I’ve learned that one of the best ways of getting students to listen to me is to first listen to them. In other words, build a good rapport with students. I think this is easier with high school students that have an idea of who they are and why they come to school. As for 11 and 12 year olds, this is a different ball game. Yes, you want to have a good relationship with them, but you also have to be the authority figure that lays down the law. The cultural context that you live in also shapes the relationships that you have with students. For example, when I worked in an inner-city school in the States, a nice and polite teacher was considered weak and a push over. So, naturally, I learned to be tough and to deal with the students in a rough manner. This disposition has earned me cheers and jeers where I presently work due to a climate of “I can have whatever I want and there’s nothing you can do about it.” Fortunately, or unfortunately, I don’t enable my students to be more spoiled than they already are. As a result, I’m usually not the popular teacher or at least not the one that all of the kids like. Nonetheless, I did not get into teaching to be liked or popular, but to do a job. A good job.
So, how do I get all of the students to listen to me when I want them to? I’m still working on that.
Like many bloggers, I am also a reader. Though since being in the gulf, I have not read as much. Why? Simply put, I good bookstore is hard to find (if not impossible). Back home in the states, we have many mainstream bookstores, namely Barnes and Noble, Books-a-Million, Borders. There are also plenty of independent bookstores that offer both character and atmosphere, especially if they sell coffee. Most important, there are public libraries, of varying qualities, close to where you live that can at least offer you the latest best sellers.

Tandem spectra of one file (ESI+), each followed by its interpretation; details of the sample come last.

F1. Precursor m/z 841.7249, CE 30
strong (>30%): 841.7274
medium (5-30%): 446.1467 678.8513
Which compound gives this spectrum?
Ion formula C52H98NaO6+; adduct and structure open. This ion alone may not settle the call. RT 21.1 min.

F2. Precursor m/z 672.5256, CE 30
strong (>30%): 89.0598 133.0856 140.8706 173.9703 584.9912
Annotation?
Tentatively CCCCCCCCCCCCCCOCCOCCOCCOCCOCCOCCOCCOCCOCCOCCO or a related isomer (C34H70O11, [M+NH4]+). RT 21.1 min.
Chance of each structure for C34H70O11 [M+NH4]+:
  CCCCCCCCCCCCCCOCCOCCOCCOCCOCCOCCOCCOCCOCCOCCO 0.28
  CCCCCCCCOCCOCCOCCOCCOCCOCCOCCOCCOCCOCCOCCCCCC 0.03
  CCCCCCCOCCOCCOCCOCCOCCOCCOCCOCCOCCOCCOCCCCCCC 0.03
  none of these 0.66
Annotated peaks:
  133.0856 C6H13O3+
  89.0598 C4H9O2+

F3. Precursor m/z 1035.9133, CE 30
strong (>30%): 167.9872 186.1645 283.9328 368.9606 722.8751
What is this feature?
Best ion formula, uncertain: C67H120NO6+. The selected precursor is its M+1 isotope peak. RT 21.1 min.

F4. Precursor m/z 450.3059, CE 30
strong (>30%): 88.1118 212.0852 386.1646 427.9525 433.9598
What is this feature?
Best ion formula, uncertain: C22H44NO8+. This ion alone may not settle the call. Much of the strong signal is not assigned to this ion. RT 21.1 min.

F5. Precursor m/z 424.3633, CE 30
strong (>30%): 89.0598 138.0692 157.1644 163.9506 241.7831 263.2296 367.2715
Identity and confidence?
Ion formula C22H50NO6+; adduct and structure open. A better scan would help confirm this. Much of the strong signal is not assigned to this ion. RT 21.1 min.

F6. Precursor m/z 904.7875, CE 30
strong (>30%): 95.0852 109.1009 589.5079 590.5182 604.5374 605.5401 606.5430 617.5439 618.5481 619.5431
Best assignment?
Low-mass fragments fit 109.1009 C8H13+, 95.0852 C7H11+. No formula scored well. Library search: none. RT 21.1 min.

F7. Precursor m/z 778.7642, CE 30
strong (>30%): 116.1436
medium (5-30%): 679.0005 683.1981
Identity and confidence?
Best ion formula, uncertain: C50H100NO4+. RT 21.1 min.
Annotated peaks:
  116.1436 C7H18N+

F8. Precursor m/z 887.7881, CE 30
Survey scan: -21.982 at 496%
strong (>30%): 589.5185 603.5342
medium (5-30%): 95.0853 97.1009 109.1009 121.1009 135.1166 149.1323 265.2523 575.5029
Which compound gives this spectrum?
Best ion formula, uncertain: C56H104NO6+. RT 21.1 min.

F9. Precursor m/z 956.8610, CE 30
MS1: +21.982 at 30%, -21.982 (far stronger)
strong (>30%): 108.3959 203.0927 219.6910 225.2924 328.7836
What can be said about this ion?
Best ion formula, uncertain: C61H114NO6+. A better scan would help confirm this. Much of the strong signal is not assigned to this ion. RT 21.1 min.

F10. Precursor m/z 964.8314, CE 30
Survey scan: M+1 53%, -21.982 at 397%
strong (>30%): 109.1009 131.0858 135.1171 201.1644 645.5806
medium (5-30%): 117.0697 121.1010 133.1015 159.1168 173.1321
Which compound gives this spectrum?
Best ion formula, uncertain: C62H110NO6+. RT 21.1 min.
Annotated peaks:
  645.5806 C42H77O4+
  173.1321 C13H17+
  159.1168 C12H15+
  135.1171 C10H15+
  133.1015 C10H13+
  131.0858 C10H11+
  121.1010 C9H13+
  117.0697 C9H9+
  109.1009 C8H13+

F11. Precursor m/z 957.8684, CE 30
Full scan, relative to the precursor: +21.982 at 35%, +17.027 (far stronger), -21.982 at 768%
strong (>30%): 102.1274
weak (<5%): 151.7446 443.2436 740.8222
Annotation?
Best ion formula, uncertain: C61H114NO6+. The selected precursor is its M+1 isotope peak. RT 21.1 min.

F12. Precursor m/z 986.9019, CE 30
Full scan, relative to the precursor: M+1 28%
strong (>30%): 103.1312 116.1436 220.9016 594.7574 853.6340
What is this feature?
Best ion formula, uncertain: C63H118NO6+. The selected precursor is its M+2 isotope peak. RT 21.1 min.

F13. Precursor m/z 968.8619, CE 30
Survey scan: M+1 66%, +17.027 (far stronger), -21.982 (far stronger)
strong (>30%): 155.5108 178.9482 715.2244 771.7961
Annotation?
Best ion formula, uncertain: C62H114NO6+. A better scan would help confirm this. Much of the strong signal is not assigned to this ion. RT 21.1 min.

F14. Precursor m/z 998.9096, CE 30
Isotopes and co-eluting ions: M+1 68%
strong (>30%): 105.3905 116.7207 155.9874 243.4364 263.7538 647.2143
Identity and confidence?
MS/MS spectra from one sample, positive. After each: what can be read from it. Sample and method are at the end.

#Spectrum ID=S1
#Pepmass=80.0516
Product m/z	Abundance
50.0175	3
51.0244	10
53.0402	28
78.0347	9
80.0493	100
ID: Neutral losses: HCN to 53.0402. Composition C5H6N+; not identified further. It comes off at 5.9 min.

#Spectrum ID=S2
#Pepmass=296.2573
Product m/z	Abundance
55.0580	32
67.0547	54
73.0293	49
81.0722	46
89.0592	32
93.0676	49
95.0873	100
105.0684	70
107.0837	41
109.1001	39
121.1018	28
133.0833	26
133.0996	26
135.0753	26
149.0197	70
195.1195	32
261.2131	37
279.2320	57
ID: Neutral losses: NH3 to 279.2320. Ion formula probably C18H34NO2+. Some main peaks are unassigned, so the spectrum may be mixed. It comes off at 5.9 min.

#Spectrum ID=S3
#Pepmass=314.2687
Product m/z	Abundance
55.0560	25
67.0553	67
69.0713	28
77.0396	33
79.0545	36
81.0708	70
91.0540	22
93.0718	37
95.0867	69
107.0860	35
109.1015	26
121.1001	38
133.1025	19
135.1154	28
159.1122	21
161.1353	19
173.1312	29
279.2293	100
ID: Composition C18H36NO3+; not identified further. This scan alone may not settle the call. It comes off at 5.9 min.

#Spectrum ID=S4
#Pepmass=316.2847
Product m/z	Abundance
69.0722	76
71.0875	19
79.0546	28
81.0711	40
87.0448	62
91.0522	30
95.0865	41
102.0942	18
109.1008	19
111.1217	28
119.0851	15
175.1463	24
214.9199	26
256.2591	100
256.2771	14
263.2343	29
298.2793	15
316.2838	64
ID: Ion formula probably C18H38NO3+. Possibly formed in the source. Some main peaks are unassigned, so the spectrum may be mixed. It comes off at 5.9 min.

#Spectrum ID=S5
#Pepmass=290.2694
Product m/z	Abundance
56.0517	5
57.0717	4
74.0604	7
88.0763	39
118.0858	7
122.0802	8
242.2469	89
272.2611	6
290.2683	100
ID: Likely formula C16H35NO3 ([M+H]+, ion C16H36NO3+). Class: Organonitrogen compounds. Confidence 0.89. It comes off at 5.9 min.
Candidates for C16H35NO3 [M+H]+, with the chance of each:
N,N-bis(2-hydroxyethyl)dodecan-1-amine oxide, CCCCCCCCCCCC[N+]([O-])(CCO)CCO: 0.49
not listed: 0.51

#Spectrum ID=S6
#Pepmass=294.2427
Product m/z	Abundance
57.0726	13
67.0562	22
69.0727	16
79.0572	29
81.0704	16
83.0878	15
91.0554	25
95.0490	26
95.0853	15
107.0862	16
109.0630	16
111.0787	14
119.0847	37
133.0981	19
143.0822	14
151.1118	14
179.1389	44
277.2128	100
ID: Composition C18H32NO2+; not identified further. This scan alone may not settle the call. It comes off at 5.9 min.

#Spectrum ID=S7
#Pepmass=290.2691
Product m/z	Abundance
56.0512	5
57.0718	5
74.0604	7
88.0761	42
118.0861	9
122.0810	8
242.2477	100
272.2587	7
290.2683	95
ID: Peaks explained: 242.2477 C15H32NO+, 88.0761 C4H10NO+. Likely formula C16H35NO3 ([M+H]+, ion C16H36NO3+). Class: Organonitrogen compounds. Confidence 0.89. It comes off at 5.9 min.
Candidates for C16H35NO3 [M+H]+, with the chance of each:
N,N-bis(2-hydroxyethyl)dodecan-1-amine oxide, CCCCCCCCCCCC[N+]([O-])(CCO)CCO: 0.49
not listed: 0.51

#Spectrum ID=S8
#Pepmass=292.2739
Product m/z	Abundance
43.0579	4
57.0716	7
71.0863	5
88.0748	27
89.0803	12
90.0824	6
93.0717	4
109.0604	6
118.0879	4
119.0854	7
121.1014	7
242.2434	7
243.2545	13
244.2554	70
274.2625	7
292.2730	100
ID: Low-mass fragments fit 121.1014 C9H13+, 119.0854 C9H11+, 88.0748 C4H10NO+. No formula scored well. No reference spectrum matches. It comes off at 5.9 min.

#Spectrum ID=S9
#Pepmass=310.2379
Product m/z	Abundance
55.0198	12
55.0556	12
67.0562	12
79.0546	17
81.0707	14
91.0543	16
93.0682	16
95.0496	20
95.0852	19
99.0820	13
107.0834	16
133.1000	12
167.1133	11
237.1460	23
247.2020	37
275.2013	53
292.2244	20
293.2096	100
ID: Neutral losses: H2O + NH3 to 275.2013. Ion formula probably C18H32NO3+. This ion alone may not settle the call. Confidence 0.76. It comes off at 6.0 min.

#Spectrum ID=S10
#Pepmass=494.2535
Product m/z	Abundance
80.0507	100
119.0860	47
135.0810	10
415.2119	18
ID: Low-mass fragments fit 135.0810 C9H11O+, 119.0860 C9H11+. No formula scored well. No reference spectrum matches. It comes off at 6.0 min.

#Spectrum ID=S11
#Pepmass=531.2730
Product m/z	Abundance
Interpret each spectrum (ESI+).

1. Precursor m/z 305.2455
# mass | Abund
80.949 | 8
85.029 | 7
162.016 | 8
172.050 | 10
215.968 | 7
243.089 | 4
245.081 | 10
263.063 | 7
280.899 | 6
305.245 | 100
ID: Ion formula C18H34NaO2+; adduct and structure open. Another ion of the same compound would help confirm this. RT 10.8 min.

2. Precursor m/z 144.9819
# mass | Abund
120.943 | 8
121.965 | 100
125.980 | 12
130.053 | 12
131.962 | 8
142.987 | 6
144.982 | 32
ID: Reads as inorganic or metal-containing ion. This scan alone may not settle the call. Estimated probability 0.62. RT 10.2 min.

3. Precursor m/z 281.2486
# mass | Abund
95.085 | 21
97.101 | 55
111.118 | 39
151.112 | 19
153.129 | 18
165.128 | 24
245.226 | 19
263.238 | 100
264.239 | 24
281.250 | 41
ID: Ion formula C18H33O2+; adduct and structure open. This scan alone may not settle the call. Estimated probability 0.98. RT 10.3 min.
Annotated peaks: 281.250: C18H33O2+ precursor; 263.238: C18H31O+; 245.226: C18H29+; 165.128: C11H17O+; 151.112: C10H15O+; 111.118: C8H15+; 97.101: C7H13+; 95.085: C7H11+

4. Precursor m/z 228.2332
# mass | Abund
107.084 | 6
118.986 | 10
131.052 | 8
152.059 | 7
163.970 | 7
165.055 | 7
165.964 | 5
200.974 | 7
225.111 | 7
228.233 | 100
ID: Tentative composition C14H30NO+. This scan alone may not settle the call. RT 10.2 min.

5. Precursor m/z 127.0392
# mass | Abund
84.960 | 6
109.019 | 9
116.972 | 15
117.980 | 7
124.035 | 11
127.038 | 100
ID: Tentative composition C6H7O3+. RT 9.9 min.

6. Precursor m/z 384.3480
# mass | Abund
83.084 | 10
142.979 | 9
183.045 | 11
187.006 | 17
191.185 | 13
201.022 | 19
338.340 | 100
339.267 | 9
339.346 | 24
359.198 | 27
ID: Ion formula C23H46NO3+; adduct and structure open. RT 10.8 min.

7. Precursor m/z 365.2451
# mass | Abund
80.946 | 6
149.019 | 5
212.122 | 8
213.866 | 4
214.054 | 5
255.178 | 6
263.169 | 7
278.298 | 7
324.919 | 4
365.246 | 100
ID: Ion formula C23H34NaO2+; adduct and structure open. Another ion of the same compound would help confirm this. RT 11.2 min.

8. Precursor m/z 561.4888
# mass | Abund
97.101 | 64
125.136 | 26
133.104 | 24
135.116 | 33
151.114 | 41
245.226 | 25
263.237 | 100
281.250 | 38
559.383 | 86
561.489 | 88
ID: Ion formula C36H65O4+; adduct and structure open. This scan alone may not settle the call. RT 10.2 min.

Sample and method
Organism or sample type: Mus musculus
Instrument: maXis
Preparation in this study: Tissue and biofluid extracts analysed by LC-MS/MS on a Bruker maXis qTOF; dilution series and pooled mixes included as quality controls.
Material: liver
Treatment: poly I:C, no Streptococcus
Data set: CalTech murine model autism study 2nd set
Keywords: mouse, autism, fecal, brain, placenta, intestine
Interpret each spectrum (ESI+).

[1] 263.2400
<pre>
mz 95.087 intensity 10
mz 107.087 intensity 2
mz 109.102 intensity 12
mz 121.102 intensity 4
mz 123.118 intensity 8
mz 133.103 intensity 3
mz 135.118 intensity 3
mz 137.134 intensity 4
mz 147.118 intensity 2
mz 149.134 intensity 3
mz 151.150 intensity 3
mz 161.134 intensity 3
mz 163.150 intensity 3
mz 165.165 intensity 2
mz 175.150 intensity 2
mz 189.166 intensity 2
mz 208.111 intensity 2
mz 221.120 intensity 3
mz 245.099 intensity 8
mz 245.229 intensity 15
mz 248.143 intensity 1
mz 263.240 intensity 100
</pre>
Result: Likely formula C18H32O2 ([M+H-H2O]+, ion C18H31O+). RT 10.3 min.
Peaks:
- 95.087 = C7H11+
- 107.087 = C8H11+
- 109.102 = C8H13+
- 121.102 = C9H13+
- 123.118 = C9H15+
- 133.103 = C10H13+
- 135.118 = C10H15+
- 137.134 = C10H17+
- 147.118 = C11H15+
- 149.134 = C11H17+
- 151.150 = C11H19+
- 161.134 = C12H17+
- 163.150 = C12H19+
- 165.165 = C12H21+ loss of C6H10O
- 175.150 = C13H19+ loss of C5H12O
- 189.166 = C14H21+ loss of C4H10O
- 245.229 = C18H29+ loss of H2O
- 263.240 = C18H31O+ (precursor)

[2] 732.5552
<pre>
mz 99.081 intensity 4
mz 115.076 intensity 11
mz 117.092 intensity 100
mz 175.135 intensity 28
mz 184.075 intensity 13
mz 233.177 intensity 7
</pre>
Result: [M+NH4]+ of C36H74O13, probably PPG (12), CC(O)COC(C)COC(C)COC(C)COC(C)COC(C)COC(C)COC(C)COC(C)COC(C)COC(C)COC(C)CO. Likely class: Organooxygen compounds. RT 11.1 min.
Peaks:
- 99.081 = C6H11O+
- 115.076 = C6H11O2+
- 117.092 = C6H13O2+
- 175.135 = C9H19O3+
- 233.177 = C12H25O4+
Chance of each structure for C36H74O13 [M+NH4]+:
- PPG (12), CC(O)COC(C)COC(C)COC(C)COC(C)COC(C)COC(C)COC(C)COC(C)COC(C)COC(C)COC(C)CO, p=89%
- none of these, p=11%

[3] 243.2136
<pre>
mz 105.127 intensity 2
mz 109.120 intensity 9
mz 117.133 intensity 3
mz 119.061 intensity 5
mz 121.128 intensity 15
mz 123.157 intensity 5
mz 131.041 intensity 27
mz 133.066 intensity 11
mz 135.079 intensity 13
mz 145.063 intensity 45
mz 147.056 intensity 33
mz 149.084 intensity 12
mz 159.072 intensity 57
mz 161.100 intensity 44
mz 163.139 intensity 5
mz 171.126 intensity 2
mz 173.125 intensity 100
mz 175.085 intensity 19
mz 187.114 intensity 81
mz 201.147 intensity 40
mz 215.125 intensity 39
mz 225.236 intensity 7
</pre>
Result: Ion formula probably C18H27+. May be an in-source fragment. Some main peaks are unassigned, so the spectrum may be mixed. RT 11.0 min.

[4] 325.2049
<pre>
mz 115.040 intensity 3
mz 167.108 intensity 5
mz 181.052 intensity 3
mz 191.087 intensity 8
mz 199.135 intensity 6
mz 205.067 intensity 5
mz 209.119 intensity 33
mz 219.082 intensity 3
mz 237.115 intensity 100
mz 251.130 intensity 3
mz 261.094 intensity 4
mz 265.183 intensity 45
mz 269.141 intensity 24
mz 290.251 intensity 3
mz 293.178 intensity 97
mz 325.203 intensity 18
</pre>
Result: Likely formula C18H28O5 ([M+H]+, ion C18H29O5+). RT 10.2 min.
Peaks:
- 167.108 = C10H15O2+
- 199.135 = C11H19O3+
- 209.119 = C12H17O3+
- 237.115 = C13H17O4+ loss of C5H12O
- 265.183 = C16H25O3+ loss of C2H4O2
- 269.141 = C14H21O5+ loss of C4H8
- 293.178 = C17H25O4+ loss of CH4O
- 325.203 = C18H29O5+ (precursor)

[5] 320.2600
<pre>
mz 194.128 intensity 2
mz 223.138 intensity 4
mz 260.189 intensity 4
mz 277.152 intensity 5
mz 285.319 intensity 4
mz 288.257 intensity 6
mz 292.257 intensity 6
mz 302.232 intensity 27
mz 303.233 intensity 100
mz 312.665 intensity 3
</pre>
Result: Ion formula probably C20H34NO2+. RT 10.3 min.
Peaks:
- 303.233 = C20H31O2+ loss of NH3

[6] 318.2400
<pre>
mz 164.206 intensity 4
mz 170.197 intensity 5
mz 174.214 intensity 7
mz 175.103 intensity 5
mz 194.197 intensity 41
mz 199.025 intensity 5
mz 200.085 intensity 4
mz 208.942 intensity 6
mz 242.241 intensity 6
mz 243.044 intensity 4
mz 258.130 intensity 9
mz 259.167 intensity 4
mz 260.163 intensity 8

Unfortunately, repositories of knowledge are absent in my current home. A public library? I’ve never heard of it here. A good bookstore? Forget it. Last year, I went to a Virgin Megastore outlet and indeed they had a small book section where you could find selected works of fiction. And, just yesterday, I found the the one major bookstore in this country. Sure, it looked like a proper bookstore. There were shelves full of books, but also computers, school supplies, office stationary, and games. Towards the back, I found the English books’ section. Yes! I thought. I perused the shelves and after about 20 minutes I was disappointed. Number one, I immediately went to the cookbook (or cookery for the British out there) section and did not a find a soup cookbook that I have been desperately looking for. Number two, the non-fiction section was comprised of half of a shelf and it seemed to be filled with tell-all books, i.e. how I escaped from my abusive husband/country. I looked at the fiction section, but I realized something. I can’t buy fiction. I haven’t been able to read a novel in nearly a year. I keep buying them thinking I will sit down and read, but I don’t. I guess I can’t deal with invented stories. I must read about real people and their stories. To that effect, I walked away with The Autobiography of Malcom X and Animal, Vegetable, and Miracle (Kingsolver). As if I could anticipate the lack of suitable nonfiction reading available locally, I ordered some books from my good friend, Mr. bn.com, last week.